This is something of a followon to this post from a couple weeks ago.
Two themes I revisit here a lot are: shooting portfolios, and the gigantic river of pictures being uploaded.
In a way they seem to be related, and that's probably not an accident. Both are about the relative unimportance of the single picture in this modern age, and that is a direct result of the glut of pictures. I can't value a singleton photograph in my own body of work, in part because it's just another instance of something of which we have billions. No matter how artfully I have made the picture, no matter how perfectly it conveys my thoughts and feelings, it is nonetheless one of The Billions. This is, ultimately, why I shoot collections, portfolios, books. This is why I no longer even press the button when I see a single picture without knowing what context I can fit it in to.
So, it's all related.
My wife is in the throes of making a picture book of the first 5 years of my daughters life. I have a 5 year old and a 2 year old, and several thousand quite decent snapshots of them.
The process of making the book is proving maddening. Even companies for whom The Collection is their bread and butter (blurb, myportfolio, shutterfly, etc), the companies who Make Books as their thing, even these companies are locked into the single photograph model. You make a book by placing photographs, one by one, on pages. Picking out the photos is your problem, one by one. Then you place them, one by one, in photo-containing boxes. One-by-one you adjust the box properties and placement.
In this era of The Cloud and 4 gigahertz 8 core 64 gigs of RAM retina displayed monster computers, that creating a book of 300ish photos out of 3000ish takes dozens of hours of manual labor is beyond ridiculous. This should be an hour or two.
My wife should be able to point some software at some archives and say "Get me all the pictures that have these two kids.." "Ok, now throw away the fuzzy ones and the badly exposed ones.." "Ok, cool, now flick them past me in chronological order and let me rate them, 1 or 2 seconds each.." "Great, now pick out the top 500 and lay out a book, find the birthday parties, and give me one chapter per birthday party, and one per year.." "Ok, too many pages, try 200 photos.. Nope, 300.. " "OK, flip, flip, flip, these need to go.. that one goes earlier.. this one isn't that birthday party... Perfect. Print it."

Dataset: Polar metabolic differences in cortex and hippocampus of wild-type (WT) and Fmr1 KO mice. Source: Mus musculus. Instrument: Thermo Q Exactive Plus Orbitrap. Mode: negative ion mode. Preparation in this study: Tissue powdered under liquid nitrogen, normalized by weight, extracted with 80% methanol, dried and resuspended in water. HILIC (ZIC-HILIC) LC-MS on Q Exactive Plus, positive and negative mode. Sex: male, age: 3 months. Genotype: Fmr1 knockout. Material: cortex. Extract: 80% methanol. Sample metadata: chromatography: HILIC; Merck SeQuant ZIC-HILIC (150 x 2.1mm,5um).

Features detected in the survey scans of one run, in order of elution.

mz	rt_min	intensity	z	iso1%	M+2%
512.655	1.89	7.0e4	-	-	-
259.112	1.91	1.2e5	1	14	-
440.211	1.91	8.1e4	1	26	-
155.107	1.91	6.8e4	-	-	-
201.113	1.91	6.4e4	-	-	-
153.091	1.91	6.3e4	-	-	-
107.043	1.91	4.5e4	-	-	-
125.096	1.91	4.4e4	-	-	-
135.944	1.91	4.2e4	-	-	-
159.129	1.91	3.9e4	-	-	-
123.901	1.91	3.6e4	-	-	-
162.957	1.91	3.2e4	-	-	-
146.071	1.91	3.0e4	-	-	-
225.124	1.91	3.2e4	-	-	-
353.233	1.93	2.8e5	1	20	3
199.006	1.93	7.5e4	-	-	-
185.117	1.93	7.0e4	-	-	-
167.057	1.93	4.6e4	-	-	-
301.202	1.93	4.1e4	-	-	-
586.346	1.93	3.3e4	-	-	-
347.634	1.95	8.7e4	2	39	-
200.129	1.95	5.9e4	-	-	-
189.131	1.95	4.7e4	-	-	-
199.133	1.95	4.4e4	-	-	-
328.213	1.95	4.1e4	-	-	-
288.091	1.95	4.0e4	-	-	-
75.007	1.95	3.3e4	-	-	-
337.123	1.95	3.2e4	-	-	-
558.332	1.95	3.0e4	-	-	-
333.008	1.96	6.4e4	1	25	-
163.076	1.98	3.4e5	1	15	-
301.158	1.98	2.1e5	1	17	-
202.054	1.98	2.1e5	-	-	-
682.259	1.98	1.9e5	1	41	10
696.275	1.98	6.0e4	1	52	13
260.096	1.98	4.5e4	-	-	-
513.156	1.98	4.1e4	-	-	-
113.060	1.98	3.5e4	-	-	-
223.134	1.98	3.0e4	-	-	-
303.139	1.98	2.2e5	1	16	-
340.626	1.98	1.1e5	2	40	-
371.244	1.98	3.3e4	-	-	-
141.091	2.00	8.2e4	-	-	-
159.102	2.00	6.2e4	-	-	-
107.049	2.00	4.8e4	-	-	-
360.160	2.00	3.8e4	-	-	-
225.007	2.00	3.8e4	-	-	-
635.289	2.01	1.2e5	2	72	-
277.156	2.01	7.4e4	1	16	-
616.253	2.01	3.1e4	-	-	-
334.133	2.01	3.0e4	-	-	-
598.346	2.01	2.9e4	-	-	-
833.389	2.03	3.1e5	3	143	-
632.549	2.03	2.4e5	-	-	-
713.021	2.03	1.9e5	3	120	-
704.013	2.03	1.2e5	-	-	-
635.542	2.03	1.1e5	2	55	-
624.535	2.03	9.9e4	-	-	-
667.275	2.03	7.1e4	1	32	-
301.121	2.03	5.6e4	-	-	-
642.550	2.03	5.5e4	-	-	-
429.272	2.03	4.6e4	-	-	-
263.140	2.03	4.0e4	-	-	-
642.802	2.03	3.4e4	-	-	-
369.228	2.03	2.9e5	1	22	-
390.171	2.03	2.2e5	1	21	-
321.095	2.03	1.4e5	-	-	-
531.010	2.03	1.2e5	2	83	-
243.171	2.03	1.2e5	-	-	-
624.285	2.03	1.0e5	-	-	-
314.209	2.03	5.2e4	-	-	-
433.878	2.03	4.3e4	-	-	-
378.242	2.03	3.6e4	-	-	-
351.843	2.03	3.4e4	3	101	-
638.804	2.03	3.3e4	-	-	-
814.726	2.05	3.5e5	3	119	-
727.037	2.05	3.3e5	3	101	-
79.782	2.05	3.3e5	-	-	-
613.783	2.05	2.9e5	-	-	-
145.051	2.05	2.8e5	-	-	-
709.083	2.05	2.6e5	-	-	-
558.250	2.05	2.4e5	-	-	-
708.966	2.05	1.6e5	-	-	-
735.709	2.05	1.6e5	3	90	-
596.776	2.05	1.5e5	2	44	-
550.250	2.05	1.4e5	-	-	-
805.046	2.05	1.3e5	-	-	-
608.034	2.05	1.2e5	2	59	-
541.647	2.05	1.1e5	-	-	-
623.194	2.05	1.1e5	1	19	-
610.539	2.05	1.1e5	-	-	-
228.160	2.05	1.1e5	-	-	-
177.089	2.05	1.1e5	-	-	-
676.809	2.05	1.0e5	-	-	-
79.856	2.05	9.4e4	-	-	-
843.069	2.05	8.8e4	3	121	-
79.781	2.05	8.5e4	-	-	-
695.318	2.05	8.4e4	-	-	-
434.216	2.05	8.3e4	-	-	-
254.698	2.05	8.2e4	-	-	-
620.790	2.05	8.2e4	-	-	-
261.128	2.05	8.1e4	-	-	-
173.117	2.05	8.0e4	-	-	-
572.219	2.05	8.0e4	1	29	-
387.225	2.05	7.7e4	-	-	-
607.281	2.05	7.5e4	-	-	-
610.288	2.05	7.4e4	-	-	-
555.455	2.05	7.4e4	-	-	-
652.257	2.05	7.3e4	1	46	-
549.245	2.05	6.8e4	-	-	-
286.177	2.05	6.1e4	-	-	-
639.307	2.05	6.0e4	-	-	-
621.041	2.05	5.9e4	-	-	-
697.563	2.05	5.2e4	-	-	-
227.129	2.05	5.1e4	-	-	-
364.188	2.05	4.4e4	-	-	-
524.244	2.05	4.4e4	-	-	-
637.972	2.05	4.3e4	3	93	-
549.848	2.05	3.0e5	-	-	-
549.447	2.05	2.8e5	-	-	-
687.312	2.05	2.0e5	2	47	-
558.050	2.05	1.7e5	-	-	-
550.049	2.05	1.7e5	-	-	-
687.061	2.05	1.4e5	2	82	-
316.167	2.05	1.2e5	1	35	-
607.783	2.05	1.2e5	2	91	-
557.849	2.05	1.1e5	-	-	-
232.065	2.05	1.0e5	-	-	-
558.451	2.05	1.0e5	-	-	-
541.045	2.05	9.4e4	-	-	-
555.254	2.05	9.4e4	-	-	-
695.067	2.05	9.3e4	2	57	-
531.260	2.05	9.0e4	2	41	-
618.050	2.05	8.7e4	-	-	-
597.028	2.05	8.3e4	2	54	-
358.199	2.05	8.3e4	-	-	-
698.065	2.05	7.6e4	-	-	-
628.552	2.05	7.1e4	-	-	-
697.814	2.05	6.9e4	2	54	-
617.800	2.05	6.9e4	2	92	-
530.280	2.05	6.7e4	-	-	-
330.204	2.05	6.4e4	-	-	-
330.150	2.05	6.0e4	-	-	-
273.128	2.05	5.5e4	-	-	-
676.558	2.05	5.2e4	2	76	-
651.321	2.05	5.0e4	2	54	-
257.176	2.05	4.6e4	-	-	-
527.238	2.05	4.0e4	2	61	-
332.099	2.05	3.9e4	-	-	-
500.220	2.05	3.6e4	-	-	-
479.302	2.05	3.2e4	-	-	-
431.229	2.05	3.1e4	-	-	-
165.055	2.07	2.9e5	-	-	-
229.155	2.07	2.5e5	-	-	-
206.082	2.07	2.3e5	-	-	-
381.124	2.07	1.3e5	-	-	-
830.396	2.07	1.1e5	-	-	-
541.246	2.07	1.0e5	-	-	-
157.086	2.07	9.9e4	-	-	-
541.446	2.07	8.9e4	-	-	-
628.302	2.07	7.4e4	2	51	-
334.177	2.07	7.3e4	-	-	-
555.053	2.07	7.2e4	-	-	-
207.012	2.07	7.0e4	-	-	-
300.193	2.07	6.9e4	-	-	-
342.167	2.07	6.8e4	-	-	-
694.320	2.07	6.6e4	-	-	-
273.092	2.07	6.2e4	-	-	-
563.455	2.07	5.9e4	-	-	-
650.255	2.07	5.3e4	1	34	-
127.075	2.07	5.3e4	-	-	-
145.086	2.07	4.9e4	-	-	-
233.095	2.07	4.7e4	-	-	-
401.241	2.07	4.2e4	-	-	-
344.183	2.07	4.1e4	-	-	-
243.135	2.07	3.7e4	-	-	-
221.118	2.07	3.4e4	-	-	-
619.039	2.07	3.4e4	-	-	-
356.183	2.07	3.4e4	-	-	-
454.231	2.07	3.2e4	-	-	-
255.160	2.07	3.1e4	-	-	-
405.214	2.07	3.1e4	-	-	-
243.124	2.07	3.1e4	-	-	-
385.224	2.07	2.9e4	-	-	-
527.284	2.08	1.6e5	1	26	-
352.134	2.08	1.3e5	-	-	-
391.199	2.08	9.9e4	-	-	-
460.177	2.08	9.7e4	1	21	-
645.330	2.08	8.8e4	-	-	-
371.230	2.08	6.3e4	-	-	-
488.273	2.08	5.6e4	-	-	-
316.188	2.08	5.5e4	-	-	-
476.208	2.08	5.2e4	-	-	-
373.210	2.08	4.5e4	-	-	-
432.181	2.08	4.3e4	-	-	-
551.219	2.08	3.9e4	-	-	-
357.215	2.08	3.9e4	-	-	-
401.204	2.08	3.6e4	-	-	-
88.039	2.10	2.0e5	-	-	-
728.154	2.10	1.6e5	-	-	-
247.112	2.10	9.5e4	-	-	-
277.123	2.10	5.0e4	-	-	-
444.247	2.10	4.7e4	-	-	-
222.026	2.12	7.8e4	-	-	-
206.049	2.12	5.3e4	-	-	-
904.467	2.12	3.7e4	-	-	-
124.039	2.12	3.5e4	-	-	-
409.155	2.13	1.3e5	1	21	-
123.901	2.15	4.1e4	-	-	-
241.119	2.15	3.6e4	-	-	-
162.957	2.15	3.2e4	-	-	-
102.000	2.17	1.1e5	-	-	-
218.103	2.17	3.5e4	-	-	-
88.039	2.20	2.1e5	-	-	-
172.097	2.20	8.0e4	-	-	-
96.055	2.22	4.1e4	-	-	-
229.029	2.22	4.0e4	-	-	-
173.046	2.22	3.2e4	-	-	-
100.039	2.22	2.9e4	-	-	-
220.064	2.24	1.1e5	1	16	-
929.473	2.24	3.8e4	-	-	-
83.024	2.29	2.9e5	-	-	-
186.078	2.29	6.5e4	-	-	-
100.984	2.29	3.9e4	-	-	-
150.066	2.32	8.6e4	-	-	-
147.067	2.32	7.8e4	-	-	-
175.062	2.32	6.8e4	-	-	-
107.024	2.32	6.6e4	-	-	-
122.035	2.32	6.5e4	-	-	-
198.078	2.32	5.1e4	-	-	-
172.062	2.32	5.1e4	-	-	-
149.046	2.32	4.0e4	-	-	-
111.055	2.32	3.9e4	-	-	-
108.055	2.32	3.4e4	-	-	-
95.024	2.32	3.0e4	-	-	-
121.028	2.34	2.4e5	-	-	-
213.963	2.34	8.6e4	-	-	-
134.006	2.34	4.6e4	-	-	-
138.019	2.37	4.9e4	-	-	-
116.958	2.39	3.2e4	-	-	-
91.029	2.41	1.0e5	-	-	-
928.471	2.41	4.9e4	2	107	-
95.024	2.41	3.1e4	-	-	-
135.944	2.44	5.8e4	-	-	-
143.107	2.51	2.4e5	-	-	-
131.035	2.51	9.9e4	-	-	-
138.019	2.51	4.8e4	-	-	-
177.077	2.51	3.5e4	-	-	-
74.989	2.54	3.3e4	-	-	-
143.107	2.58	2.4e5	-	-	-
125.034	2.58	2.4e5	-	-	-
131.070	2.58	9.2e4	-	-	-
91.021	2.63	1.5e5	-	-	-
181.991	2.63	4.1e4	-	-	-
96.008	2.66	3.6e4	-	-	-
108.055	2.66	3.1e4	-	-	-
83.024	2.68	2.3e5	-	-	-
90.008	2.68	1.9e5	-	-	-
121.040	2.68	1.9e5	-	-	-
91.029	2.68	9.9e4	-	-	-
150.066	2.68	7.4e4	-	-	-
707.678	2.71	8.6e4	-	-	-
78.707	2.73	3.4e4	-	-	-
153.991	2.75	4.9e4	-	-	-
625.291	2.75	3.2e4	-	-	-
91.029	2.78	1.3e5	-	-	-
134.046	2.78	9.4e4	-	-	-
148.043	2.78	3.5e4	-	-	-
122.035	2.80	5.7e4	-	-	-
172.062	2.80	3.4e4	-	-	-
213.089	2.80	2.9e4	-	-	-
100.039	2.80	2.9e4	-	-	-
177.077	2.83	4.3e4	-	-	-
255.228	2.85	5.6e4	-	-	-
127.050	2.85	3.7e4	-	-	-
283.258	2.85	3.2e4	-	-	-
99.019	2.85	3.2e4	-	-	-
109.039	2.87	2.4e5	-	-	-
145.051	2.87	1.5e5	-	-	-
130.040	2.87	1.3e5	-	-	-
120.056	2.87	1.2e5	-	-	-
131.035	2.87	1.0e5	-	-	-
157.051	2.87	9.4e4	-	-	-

The ratings and metadata should obviously be preserved from session to session, so the next project is easier, but starting from scratch I can't get my arms around more the 2 hours of work here. Except that the software thinks that the way you make this book is you select a photo from an archive, and place it on a page, 300 times.
But it's not really about this particular workflow.
It's about letting go of the single picture. A photograph isn't a solitary 2 dimensional image any more. First, it's a digital object, it lives in a digital context. A picasa album, a flickr stream, a facebook timeline. It has a title, comments, likes, EXIF data, a shared-on date. It's before this other picture, and after that one. It contains recognizable people and objects, Second, it's not alone. It exists as a minute speck in a vast sea of pictures, with relationships to other pictures based on all the things noted in item 1, at least.
We need tools to manage these specks, in their multitudes. We need to be able to sort them, sift them, slosh them around and manage them. Pare down the sea of infinitesimal specks down to one collection now, for one purpose, and tomorrow, for another one. We need to be able to unify the several places we keep these things into a single giant heap, and then to reach into that heap with both hands, and in a moment pull out fistfuls of the right ones, for right now. This is a solvable problem. It's not even very hard.
Incidently, google Photos does a lot of this now. Given that google is pathologically incapable of keeping their eye on the ball it is a near certainty that this will not actually go anywhere, but they have demonstrated that the basic sorting/sifting problem is solvable, indeed, solved.